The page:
Towards Creative Imagination in Victorian Literature
This book explores the concept of the creative imagination in Mid- and Late Victorian England. In these times of transition, as the age of the Industrial Revolution was regarded, aesthetic considerations became involved in the broader debate on the shape of the modern world. Thus, the approach to the artistic imagination was closely connected with the shifting beliefs concerning the essence of beauty, and the role of religion, not to mention attitudes towards nature and society. These aspects defined the aims furthered by painters and poets alike and set the direction for their artistic endeavours. Five people have been chosen as representatives of their time in the discussion about artistic imagination: John Ruskin, William Morris, Dante Gabriel Rossetti, Walter Pater and Arthur Symons. Accordingly, the material analysed to recreate the Victorian understanding of the artistic faculties is of different kinds, and embraces not only critical essays (Ruskin, Pater, Symons), but also belles-lettres: short stories (Morris) and poems (Rossetti, Symons). In this manner, two positions complement each other: namely, the views of the theoreticians and those of practitioners. The former attempted to discern and extract the quintessence of the artistic powers on the basis of their observations and reflections, whereas the latter relied on their personal experiences in this respect.
Aleksandra Piasecka, PhD, is sworn translator of English and a graduate from the John Paul II Catholic University of Lublin, Poland, where she first obtained her Master degrees in Art History and English Philology and then completed a PhD program in Literary Studies. She was a scholarship-holder of the Polish Ministry of Education, the BMW Stiftung Herbert Quandt, and DAAD, in addition to having participated in the Erasmus Programme in Rome, Italy, and a two-semester student exchange in Konstanz, Germany. Her publications include “From an Uninvolved Flâneur to a Lonely Prisoner: the Impressionistic Roots of Arthur Symons’ Conception of a Poet and its Evolution” in Literary Liaisons: Text-Culture-Society, and “Two Lessons in Reading the Picture: John Ruskin vs. Roger Fry” in Exploring Visual Literacy Inside, Outside and through the Frame.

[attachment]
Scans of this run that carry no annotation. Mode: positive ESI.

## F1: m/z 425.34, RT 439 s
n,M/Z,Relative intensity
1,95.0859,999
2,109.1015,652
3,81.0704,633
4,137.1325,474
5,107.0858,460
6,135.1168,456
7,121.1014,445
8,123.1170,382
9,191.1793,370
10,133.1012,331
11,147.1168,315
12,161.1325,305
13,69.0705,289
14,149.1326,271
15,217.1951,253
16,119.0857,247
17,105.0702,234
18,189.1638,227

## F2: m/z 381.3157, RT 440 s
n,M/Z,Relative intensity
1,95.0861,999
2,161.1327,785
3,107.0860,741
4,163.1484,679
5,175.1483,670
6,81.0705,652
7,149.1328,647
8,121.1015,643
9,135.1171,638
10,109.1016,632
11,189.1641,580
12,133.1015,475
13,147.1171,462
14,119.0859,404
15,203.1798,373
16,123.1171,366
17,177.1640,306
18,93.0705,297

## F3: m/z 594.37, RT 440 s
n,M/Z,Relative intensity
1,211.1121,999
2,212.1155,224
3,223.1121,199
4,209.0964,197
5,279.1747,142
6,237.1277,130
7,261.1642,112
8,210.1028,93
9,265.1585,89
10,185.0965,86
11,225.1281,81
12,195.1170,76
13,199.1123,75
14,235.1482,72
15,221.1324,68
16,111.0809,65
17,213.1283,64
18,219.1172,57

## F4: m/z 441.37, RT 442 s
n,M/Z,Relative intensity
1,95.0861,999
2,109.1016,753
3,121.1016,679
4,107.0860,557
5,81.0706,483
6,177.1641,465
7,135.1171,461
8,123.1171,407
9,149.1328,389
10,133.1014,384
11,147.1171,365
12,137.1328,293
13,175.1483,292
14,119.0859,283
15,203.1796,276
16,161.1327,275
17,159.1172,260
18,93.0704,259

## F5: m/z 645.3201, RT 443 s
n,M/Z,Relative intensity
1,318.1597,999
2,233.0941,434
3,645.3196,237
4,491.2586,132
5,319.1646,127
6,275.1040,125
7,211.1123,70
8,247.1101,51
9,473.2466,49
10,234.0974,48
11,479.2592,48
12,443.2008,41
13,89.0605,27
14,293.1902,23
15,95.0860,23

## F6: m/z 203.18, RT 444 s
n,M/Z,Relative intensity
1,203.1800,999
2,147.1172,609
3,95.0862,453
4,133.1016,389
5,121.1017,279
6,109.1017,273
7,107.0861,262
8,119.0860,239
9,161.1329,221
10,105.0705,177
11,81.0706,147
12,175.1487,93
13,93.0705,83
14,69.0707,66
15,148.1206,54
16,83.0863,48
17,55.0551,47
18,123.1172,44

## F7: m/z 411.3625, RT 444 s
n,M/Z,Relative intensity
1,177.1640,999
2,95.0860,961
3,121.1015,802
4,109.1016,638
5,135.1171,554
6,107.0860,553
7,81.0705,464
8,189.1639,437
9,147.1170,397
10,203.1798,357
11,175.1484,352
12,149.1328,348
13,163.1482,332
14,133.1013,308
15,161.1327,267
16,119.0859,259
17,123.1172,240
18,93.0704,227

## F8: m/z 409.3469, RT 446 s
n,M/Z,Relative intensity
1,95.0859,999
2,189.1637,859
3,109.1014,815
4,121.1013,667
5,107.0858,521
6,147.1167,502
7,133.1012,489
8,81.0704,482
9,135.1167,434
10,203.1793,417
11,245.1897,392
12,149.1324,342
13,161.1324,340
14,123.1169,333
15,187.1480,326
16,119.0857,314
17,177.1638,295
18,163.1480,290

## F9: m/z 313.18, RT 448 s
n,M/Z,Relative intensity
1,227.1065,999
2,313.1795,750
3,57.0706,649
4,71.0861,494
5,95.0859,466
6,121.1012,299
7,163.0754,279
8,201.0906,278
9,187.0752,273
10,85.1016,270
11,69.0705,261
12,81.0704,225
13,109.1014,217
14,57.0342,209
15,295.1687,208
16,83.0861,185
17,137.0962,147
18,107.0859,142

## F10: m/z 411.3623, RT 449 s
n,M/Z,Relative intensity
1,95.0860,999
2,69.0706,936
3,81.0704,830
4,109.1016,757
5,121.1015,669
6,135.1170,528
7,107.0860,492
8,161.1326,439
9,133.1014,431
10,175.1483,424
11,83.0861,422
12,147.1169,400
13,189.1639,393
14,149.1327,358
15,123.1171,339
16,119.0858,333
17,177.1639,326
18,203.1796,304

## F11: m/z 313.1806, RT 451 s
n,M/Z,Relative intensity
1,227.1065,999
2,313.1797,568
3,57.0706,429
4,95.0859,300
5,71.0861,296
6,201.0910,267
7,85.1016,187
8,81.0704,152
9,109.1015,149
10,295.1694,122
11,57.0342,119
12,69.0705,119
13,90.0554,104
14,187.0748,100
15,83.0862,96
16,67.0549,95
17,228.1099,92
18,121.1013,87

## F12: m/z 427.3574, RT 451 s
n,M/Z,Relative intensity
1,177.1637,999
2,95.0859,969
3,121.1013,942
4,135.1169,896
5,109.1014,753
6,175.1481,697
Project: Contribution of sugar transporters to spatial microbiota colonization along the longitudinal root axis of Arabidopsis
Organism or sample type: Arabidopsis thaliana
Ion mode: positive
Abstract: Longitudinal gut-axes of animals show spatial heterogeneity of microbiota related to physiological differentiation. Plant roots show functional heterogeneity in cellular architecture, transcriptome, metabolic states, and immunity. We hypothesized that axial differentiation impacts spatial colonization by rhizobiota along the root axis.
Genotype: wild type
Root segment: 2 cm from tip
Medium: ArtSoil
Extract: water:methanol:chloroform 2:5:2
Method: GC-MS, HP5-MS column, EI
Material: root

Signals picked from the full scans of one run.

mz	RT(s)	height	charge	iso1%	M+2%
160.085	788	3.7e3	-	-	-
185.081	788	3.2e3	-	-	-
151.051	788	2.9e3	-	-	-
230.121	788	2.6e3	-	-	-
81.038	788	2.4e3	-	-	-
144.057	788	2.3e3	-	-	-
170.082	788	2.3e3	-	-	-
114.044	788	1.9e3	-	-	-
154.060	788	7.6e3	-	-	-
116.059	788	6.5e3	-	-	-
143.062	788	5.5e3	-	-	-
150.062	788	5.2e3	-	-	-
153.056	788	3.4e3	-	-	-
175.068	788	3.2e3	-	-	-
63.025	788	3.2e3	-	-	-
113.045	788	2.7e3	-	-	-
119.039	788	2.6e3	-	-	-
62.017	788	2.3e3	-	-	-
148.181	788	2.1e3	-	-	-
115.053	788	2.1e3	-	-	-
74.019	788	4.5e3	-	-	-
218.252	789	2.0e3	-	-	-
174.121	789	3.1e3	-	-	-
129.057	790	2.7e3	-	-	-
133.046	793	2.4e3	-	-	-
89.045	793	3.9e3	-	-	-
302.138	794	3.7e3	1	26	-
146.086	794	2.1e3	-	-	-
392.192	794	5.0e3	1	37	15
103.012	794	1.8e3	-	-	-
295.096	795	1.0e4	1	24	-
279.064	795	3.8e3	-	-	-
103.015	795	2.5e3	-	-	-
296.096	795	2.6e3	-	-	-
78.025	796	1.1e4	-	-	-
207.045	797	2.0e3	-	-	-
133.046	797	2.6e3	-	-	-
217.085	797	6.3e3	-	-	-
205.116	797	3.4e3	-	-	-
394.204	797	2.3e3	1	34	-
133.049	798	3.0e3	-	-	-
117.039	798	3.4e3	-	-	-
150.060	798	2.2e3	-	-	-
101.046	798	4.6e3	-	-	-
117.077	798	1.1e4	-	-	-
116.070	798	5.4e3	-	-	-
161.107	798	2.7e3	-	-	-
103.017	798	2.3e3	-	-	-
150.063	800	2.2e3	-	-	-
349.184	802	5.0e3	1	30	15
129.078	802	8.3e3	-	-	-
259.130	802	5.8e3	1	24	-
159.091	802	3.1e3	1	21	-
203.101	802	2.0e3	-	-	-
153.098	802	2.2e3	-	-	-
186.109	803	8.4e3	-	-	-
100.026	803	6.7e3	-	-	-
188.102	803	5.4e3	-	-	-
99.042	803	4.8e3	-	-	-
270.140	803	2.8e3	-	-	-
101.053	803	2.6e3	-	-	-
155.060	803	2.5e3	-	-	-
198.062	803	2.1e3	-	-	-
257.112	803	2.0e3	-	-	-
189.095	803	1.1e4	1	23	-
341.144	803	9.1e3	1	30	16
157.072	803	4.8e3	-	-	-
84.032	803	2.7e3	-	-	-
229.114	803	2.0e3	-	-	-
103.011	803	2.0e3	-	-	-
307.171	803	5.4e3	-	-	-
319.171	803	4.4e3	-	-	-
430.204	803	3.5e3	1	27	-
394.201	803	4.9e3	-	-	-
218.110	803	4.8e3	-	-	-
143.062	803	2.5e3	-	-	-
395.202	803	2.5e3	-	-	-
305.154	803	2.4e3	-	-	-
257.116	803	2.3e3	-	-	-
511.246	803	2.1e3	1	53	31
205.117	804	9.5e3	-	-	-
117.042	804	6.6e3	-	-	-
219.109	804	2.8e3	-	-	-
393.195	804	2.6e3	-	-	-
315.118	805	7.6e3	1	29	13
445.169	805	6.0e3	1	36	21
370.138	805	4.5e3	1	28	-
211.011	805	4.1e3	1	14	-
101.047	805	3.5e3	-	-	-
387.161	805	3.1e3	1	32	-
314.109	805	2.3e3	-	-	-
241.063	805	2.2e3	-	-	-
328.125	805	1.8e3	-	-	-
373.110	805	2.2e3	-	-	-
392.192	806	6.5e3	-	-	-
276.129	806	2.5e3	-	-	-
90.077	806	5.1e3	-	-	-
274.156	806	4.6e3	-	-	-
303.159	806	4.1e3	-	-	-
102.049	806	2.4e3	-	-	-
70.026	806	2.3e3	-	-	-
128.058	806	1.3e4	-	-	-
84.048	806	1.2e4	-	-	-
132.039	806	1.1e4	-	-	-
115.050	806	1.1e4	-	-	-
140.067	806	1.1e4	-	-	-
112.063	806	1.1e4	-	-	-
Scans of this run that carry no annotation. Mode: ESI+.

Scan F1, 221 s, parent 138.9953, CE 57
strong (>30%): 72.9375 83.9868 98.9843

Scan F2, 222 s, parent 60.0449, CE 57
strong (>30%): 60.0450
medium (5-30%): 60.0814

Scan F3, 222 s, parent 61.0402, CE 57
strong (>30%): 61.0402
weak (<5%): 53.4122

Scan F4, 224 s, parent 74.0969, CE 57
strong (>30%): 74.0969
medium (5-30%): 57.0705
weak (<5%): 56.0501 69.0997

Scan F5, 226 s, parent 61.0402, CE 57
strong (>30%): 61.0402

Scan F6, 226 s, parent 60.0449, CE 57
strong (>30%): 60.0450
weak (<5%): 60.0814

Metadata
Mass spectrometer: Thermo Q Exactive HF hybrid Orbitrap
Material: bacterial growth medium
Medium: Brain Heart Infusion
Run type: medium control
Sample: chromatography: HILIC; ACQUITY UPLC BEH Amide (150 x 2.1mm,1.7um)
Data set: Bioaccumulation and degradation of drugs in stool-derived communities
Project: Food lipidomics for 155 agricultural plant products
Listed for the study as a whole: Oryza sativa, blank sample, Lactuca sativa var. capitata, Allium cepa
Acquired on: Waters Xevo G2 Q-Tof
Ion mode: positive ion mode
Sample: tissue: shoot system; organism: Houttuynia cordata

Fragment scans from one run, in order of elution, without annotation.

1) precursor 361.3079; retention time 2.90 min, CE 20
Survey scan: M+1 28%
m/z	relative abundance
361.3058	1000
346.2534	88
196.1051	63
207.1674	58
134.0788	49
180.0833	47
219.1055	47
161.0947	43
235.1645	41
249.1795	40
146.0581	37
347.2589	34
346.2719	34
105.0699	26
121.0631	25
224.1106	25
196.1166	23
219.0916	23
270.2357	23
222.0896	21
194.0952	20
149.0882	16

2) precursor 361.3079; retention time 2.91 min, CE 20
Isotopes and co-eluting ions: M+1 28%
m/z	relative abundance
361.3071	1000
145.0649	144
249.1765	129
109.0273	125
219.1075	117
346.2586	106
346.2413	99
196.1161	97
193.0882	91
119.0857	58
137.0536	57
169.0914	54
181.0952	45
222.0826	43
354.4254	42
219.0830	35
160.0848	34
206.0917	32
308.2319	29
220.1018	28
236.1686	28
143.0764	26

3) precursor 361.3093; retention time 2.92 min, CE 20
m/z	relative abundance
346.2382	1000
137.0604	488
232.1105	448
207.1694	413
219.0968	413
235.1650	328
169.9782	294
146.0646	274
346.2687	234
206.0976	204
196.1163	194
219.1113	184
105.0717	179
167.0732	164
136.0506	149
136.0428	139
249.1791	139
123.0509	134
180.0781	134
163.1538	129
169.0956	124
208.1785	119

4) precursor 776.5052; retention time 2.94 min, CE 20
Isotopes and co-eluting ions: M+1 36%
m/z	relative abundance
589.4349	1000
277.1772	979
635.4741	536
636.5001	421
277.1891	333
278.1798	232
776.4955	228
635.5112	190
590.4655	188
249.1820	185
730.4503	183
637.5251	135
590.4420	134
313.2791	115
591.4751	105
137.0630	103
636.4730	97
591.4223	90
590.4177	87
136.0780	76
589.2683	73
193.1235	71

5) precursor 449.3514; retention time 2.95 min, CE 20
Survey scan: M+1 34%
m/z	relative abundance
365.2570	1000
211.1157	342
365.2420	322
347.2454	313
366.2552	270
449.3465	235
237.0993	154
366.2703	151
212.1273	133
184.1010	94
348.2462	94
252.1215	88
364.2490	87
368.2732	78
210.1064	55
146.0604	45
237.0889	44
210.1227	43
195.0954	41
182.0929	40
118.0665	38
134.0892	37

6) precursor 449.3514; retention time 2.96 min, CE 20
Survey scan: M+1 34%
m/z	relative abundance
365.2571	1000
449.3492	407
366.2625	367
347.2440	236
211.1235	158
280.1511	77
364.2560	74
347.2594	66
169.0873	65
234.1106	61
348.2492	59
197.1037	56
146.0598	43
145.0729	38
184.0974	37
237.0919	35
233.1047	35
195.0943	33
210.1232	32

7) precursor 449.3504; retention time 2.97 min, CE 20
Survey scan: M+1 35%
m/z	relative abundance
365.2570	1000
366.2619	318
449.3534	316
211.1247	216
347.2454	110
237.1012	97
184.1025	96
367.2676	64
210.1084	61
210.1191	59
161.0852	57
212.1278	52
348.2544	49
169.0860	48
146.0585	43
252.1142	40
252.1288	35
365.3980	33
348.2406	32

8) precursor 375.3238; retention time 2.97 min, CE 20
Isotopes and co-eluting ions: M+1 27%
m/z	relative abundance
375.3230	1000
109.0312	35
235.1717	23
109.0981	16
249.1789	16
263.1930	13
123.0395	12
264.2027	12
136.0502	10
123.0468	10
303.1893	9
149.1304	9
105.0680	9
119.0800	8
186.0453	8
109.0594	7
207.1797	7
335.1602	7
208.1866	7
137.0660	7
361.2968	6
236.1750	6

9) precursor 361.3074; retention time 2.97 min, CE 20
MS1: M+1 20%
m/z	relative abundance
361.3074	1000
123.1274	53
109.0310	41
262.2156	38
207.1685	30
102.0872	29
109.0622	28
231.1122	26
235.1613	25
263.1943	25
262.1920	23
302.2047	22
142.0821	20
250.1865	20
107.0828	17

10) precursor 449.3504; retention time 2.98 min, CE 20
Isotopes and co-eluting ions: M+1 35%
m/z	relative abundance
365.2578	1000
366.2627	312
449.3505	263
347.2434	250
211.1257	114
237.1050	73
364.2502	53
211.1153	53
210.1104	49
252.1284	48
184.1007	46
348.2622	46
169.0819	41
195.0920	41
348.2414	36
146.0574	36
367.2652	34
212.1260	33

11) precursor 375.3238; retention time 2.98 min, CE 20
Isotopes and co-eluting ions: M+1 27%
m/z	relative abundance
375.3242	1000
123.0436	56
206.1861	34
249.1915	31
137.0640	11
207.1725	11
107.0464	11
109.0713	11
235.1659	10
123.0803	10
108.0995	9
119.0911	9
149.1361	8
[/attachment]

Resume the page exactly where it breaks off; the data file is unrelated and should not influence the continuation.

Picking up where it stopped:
"Dr Piasecka’s study is a long-awaited scholarly reappraisal of the subtle links between art and literature in Victorian England. In her expert book, she investigates in the most skilful way the concept of creative imagination in the critical works and poetic oeuvre of such giants of Victorian artistic life as Ruskin, Rossetti, Pater and Symons. Both scholars and general readers will find it inspiring and accessible."
Professor Sławomir Wącior, PhD John Paul II Catholic University of Lublin, Poland
"Aleksandra Piasecka's important study of creative imagination in Victorian literature is situated at the intersection of contemporary interdisciplinary and trans-media debates about the phenomenon of ekphrasis, and, generally, those concerning the complex and dynamic relationships between the visual and the verbal. Both meticulous and synthetic, Piasecka's book is certainly a must-read for scholars and students interested in ethical, political and philosophical ramifications of representations of art and acts of artistic creation in Victorian fiction, where the role of the artist representing the world and nature changes from a mediator between God and recipient to a demiurge bringing about an aesthetic reality of his own."
Professor Zofia Kolbuszewska, PhD John Paul II Catholic University of Lublin, Poland
"The book takes up both theoreticians and practitioners and thus includes critical essays, short stories, and poems. While the chapters cover familiar ground, they also offer moments of keen insight into the Victorian construction of the imagination. [...] In Piasecka’s focus on the imaginative faculties, she articulates both continuities with and breaks from the Romantic tradition of the imagination."
Year's Work in English Studies, 95: 1 (2016)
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